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Sip of summer delight: Korean fruit punch and more

By Kim Hae-yeon

Published : Aug. 12, 2023 - 16:00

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A small bowl of A small bowl of "omija hwachae" is served at cafe Spoon, in Jongno, central Seoul. (Kim Hae-yeon/The Korea Herald)

The scorching summer sun easily leaves us feeling drained, and hesitant to venture outside at all.

But during the hot season, the Korean dessert scene undergoes a captivating transformation, with a symphony of fruits boasting sweet and refreshing flavors.

Among an array of delightful summer treats, one particular gem stands out for not only its ability to quickly quench thirst, but also for its simple preparation: hwachae.

Hwachae is a a rejuvenating drink that is prepared by combining an assortment of fruits, flowers and herbs. Variations of hwachae today often feature the addition of carbonated beverages, milk or fruit juices.

The enchanting fruit punch presents a harmonious fusion of flavors that helps us endure the sweltering Korean heat.

The roots of hwachae can be traced back to the Joseon era, when it was enjoyed as a lavish and refreshing drink among royals and the upper class. Despite its noble origins, hwachae is a summer staple that finds a place in the hearts of all Koreans.

The charm of hwachae lies in its assortment of fruits, each carefully chosen to create harmonious flavor blends.

Small bowls of spoon hwachae (left) and omija hwachae are served at cafe Spoon in Jongno, central Seoul. (Kim Hae-yeon/The Korea Herald) Small bowls of spoon hwachae (left) and omija hwachae are served at cafe Spoon in Jongno, central Seoul. (Kim Hae-yeon/The Korea Herald)

At Seoul's busy Gwanghwamun area, Spoon, a dessert cafe that specializes in fruits and yogurt, allows visitors to savor hwachae quickly and easily in its basic form.

Instead of carbonated drinks, the cafe focuses only on combining fresh fruit juice with fruit and cubed ice.

There are two types of hwachae served at Spoon -- "spoon hwachae," based on a fusion of mandarin and mango juices as the base, and "omija hwachae," based on magnolia berry juice.

Depending on the season, around five different fruits are generously sliced and added.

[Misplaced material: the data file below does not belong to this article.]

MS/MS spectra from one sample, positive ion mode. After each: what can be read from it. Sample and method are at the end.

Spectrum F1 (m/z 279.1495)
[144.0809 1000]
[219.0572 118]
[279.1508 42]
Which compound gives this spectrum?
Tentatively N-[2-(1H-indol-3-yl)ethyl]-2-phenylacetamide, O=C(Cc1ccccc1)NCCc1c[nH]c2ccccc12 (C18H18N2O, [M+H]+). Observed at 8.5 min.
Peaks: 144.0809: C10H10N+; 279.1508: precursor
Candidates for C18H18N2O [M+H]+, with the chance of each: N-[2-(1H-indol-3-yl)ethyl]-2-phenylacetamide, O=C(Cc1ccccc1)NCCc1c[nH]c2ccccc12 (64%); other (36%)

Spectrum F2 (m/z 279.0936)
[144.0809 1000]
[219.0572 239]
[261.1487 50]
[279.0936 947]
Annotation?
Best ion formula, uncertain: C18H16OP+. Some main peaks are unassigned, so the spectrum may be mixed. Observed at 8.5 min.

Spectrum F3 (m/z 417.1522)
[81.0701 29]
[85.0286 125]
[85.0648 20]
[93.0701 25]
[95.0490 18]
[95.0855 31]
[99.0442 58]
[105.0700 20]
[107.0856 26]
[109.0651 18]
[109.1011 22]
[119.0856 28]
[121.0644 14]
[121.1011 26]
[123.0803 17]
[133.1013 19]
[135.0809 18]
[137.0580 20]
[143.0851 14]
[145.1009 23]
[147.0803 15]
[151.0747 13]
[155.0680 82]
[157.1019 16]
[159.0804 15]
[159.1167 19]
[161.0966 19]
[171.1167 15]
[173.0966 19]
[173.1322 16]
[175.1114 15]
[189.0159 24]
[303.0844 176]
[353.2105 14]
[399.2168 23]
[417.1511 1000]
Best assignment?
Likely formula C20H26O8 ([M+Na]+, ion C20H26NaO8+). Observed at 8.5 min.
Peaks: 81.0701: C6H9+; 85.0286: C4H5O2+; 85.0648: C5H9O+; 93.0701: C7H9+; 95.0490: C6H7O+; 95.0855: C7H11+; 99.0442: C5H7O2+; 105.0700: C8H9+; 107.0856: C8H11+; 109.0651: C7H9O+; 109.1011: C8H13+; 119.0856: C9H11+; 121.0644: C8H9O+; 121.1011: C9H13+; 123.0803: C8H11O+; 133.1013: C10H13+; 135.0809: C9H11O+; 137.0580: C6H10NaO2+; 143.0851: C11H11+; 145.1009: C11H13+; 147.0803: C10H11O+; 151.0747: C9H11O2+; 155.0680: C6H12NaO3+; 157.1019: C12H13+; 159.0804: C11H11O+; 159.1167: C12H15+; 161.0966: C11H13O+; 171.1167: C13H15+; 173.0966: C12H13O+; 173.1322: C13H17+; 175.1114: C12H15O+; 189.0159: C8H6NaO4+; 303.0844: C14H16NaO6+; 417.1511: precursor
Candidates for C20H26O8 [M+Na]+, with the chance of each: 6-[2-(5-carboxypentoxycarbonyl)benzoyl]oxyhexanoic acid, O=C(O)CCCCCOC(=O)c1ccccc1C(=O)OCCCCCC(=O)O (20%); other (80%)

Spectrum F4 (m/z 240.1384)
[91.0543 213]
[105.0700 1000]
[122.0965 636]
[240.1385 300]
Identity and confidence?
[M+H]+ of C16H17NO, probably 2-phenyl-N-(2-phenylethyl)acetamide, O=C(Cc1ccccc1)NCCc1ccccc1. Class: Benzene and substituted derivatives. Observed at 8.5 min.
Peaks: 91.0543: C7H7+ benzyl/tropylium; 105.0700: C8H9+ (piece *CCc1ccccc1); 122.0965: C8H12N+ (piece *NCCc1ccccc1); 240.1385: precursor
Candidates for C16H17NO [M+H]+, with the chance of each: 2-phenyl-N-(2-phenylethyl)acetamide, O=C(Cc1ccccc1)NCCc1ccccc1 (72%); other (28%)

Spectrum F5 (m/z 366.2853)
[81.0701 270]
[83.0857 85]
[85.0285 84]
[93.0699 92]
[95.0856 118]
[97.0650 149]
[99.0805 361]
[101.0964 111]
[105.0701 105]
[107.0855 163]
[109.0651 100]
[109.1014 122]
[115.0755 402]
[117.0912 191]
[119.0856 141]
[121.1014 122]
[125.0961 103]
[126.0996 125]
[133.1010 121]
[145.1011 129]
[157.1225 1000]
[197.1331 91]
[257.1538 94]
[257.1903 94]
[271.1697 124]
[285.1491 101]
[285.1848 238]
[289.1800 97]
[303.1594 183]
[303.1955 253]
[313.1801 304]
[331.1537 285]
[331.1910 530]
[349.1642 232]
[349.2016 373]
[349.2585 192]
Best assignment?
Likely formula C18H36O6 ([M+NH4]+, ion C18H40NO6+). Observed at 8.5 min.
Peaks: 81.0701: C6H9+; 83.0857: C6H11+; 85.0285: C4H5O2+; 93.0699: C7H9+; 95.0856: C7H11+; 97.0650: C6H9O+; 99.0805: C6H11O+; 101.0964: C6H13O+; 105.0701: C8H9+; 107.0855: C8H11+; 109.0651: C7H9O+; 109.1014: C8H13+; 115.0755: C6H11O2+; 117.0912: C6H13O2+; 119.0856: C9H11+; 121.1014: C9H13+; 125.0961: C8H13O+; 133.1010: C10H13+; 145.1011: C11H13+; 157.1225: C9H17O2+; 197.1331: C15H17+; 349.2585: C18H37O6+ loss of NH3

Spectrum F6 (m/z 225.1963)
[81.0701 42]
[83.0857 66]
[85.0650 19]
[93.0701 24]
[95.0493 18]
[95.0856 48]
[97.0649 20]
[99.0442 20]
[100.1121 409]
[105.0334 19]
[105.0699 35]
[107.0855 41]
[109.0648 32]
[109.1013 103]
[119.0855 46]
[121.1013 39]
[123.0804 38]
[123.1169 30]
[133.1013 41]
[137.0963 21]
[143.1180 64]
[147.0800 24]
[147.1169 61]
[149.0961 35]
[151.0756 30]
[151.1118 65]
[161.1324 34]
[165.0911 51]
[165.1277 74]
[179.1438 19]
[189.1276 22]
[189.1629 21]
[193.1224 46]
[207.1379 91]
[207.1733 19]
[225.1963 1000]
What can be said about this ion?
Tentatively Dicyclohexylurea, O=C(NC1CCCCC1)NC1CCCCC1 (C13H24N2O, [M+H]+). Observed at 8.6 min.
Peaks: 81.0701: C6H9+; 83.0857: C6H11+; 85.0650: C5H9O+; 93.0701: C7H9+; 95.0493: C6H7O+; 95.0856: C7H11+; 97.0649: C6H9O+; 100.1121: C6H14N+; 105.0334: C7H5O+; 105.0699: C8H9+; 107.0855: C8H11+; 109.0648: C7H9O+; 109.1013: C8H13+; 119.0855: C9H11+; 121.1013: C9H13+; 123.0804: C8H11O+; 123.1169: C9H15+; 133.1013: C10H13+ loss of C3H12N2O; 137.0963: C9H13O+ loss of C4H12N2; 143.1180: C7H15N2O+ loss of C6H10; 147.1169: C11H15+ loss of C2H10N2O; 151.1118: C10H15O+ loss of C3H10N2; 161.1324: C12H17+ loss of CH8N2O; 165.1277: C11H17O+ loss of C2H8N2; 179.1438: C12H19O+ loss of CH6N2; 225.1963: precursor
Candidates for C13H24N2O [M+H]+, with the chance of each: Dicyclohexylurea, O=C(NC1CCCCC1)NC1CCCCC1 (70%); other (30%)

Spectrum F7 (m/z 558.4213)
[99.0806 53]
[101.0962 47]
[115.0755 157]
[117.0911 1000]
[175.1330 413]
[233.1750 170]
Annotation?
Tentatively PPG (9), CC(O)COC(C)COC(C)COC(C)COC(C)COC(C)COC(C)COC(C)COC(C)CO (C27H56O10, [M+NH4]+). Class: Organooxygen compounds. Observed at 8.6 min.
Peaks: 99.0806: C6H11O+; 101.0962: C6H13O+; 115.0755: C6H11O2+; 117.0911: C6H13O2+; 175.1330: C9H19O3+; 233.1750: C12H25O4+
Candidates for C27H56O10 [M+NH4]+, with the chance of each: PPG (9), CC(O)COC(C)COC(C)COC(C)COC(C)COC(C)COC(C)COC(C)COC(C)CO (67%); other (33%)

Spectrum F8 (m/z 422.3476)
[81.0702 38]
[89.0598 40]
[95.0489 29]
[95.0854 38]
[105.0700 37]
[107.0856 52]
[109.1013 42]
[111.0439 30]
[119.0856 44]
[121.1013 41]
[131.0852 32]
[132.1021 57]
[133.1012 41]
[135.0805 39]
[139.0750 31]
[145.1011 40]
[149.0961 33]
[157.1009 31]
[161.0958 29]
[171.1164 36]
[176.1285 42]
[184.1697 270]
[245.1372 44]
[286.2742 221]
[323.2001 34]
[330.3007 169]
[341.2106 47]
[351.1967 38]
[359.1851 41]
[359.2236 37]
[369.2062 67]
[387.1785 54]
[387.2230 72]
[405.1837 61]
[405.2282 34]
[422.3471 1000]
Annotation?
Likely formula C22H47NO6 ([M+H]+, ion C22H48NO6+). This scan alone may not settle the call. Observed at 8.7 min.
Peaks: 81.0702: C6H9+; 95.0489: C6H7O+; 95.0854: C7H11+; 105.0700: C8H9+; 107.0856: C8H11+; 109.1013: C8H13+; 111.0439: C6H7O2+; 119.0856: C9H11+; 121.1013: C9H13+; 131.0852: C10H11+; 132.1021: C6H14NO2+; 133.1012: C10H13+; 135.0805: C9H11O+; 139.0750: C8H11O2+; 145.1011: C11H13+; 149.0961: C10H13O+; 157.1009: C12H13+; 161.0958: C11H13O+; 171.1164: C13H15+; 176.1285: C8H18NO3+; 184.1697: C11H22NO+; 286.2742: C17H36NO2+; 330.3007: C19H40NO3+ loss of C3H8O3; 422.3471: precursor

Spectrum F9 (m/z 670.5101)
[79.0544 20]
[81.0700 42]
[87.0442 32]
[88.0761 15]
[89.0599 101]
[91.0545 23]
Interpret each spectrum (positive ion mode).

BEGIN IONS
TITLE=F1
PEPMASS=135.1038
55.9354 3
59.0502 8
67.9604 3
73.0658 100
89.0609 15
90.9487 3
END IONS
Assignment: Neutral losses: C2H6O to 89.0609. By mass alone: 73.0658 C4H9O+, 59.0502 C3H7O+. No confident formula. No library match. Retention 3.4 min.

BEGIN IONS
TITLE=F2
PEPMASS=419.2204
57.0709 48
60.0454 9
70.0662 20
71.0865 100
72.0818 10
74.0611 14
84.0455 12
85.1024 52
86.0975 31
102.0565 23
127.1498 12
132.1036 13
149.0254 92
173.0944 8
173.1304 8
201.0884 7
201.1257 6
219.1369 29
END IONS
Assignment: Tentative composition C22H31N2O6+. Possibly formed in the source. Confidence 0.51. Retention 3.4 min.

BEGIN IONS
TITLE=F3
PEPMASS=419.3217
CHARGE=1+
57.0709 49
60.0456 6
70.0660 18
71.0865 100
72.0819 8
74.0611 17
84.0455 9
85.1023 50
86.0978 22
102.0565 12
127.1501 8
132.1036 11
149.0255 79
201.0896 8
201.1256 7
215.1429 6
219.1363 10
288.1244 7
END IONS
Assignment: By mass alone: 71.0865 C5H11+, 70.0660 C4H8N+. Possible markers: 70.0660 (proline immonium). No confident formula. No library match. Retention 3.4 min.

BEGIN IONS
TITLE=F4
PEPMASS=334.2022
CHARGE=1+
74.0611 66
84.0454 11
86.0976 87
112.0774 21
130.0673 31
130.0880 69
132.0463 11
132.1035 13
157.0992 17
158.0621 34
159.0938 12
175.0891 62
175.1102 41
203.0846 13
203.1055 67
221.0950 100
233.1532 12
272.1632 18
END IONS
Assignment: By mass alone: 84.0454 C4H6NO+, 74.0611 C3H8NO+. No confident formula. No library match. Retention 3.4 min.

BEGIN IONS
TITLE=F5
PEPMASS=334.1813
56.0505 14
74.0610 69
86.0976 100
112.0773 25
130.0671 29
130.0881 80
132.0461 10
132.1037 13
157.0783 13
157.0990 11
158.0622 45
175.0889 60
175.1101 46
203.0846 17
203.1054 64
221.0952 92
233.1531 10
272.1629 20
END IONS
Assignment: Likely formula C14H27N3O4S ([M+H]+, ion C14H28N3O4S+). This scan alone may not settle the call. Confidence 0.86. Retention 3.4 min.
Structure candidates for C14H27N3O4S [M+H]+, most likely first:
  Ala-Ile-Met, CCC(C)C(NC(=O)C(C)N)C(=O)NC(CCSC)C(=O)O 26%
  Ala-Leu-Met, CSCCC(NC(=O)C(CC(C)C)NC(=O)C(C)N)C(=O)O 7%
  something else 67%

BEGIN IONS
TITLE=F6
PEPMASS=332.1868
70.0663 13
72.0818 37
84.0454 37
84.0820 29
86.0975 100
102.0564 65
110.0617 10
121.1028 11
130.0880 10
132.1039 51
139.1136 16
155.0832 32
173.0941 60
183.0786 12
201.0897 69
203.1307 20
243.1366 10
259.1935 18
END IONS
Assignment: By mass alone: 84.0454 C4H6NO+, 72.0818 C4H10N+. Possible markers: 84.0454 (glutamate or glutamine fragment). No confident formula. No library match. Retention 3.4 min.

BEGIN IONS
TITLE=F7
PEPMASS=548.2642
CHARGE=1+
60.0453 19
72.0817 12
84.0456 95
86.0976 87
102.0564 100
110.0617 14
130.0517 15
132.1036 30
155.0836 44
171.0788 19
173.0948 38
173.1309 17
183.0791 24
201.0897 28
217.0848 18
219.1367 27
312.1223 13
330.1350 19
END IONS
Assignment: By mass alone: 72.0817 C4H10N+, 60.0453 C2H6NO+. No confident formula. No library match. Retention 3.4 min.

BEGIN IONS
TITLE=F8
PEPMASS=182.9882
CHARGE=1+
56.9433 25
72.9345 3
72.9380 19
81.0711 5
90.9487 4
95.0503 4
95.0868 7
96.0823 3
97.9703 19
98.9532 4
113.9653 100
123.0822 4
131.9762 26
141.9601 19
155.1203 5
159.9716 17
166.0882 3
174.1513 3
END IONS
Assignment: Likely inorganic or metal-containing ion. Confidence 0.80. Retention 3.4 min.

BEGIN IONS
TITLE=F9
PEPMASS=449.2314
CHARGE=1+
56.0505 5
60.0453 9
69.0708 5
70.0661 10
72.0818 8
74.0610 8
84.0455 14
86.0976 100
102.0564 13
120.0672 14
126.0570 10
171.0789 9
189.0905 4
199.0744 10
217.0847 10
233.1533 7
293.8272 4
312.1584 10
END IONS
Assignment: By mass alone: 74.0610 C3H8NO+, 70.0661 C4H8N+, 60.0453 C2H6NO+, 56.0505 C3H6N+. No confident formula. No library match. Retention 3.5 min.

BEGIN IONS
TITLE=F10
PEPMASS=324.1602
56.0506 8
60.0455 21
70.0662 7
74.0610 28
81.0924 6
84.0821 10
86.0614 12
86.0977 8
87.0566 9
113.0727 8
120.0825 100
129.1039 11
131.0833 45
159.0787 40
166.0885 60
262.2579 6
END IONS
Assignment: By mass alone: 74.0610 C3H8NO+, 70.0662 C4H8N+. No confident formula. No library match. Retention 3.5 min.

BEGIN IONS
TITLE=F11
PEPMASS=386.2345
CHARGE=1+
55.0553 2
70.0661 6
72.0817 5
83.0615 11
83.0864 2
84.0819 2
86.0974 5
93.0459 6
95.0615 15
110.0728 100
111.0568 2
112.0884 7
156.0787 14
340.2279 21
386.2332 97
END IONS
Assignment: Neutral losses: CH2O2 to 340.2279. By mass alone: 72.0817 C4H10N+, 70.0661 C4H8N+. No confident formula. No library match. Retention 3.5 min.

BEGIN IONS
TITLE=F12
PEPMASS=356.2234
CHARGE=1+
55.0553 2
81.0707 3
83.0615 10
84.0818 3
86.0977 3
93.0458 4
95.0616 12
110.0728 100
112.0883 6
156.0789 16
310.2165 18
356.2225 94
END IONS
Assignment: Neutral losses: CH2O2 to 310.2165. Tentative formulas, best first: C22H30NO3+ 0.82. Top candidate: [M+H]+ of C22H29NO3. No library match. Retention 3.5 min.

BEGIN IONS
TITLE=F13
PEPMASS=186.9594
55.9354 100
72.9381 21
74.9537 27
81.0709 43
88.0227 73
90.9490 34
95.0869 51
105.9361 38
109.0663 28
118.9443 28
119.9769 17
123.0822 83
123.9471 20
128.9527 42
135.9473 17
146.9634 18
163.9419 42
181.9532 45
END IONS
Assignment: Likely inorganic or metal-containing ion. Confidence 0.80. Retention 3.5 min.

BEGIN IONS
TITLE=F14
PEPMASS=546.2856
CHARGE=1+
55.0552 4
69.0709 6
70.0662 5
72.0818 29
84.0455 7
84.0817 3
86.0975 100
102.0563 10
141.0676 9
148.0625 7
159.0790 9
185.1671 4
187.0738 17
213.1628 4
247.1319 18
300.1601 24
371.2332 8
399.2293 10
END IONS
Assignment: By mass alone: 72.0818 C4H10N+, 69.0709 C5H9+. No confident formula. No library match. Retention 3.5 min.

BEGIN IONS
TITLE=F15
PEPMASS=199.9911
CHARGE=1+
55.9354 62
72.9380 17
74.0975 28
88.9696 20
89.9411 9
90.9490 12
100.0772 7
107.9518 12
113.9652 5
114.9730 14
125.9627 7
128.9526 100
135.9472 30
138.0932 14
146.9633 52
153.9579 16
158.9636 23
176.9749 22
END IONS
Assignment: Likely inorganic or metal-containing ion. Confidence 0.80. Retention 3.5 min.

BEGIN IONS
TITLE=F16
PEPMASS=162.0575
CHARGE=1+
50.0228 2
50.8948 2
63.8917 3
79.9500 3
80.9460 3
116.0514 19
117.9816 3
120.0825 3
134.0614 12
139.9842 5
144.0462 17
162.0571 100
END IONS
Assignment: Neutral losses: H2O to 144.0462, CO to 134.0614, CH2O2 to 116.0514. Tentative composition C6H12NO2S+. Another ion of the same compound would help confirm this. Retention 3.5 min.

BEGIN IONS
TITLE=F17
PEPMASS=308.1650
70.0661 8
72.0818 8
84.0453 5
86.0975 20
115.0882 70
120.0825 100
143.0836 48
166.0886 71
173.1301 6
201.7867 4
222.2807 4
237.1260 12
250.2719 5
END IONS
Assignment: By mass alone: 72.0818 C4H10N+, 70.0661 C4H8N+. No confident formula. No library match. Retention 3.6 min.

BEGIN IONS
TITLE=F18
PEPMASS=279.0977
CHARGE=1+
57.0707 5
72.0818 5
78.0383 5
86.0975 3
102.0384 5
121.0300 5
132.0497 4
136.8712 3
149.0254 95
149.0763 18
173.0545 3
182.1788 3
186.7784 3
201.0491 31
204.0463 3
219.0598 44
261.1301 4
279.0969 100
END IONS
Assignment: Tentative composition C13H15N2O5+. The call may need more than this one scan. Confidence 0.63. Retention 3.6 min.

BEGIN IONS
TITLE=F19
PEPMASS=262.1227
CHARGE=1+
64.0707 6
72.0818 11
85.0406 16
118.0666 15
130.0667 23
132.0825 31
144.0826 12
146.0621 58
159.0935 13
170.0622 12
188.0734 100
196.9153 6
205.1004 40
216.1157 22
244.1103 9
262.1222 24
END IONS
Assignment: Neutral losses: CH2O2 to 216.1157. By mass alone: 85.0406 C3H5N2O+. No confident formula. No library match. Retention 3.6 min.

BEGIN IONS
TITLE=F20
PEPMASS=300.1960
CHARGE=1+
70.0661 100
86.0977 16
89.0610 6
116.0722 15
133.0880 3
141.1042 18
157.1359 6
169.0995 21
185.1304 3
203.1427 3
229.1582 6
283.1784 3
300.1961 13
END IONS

In the summer season, watermelon, plum, banana and apple contribute their vibrant flavors.

For the "spoon hwachae," orange slices are added, whereas the "omija hwachae" harmonizes with blueberries.

As you take a sip from the hwachae bowl, you will experience a unique burst of fruitiness, unlike that of the familiar fruit juice.

Those seeking to add a personal touch to the hwachae bowl can always add more fruit toppings and herbs like mint or basil. Sparkling water or soda can do the magic of making the hwachae more bubbly and refreshing.

Unconventional ingredients such as cucumber or passion fruit can also be experimented with.

A bowl for a single person sized costs 5,900 won, with the large bowl priced at 16,500 won.

Sliced ripe persimmon with red bean is served at Noshi, nearby Gyeongbokgung Station in Seoul. (Kim Hae-yeon/The Korea Herald) Sliced ripe persimmon with red bean is served at Noshi, nearby Gyeongbokgung Station in Seoul. (Kim Hae-yeon/The Korea Herald)

There is more to Korean refreshments than hwachae.

Noshi, a five-minute stroll from Gyeongbokgung Station's Exit No. 2, is a charming two-story cafe that serves an array of traditional teas and delectable desserts on its ground floor, while the upper level showcases an intriguing collection of brassware pieces.

Opened in 2012, the cafe serves up some 10 different traditional tea and desserts, such as the jujube tea, ginger honey latte, misugaru (a multigrain powder drink) and mulberry tea, also known as odi cha.

"My father-in-law resided in Geochang, South Gyeongsang Province, and dedicated his life to crafting brassware." said Kim Soon-young, owner of Noshi. "The brassware has been used traditionally to serve precious guests, and so we wanted to serve Korean tea and desserts on the brassware to invite patrons in a truly immersive cafe experience."

Grilled jeolpyeon (Korean rice cakes) with ice cream, complemented by black sesame and misugaru dips, at Noshi (Kim Hae-yeon/The Korea Herald) Grilled jeolpyeon (Korean rice cakes) with ice cream, complemented by black sesame and misugaru dips, at Noshi (Kim Hae-yeon/The Korea Herald)

Some creative Korean dessert items served at Noshi are the sliced ripe persimmon with red bean and the grilled jeolpyeon (Korean rice cakes) with ice cream, complemented by black sesame and misugaru dips.

Iced mulberry tea, or odi-cha, served at Noshi (Kim Hae-yeon/The Korea Herald) Iced mulberry tea, or odi-cha, served at Noshi (Kim Hae-yeon/The Korea Herald)

In the summer months, the cafe's highly recommend drink is the iced mulberry tea, crowned with a delicate mint leaf. The tea is not only refreshing, but also offers health benefits with its high amount of dietary fiber.

Iced mulberry tea costs 8,000 won and its dessert companion, the sliced ripe persimmon with red bean, is 7,000 won.

After enjoying the tea and desserts, you can walk up to the second floor to see various brassware of different shapes and sizes. Items can also be bought upon inquiry.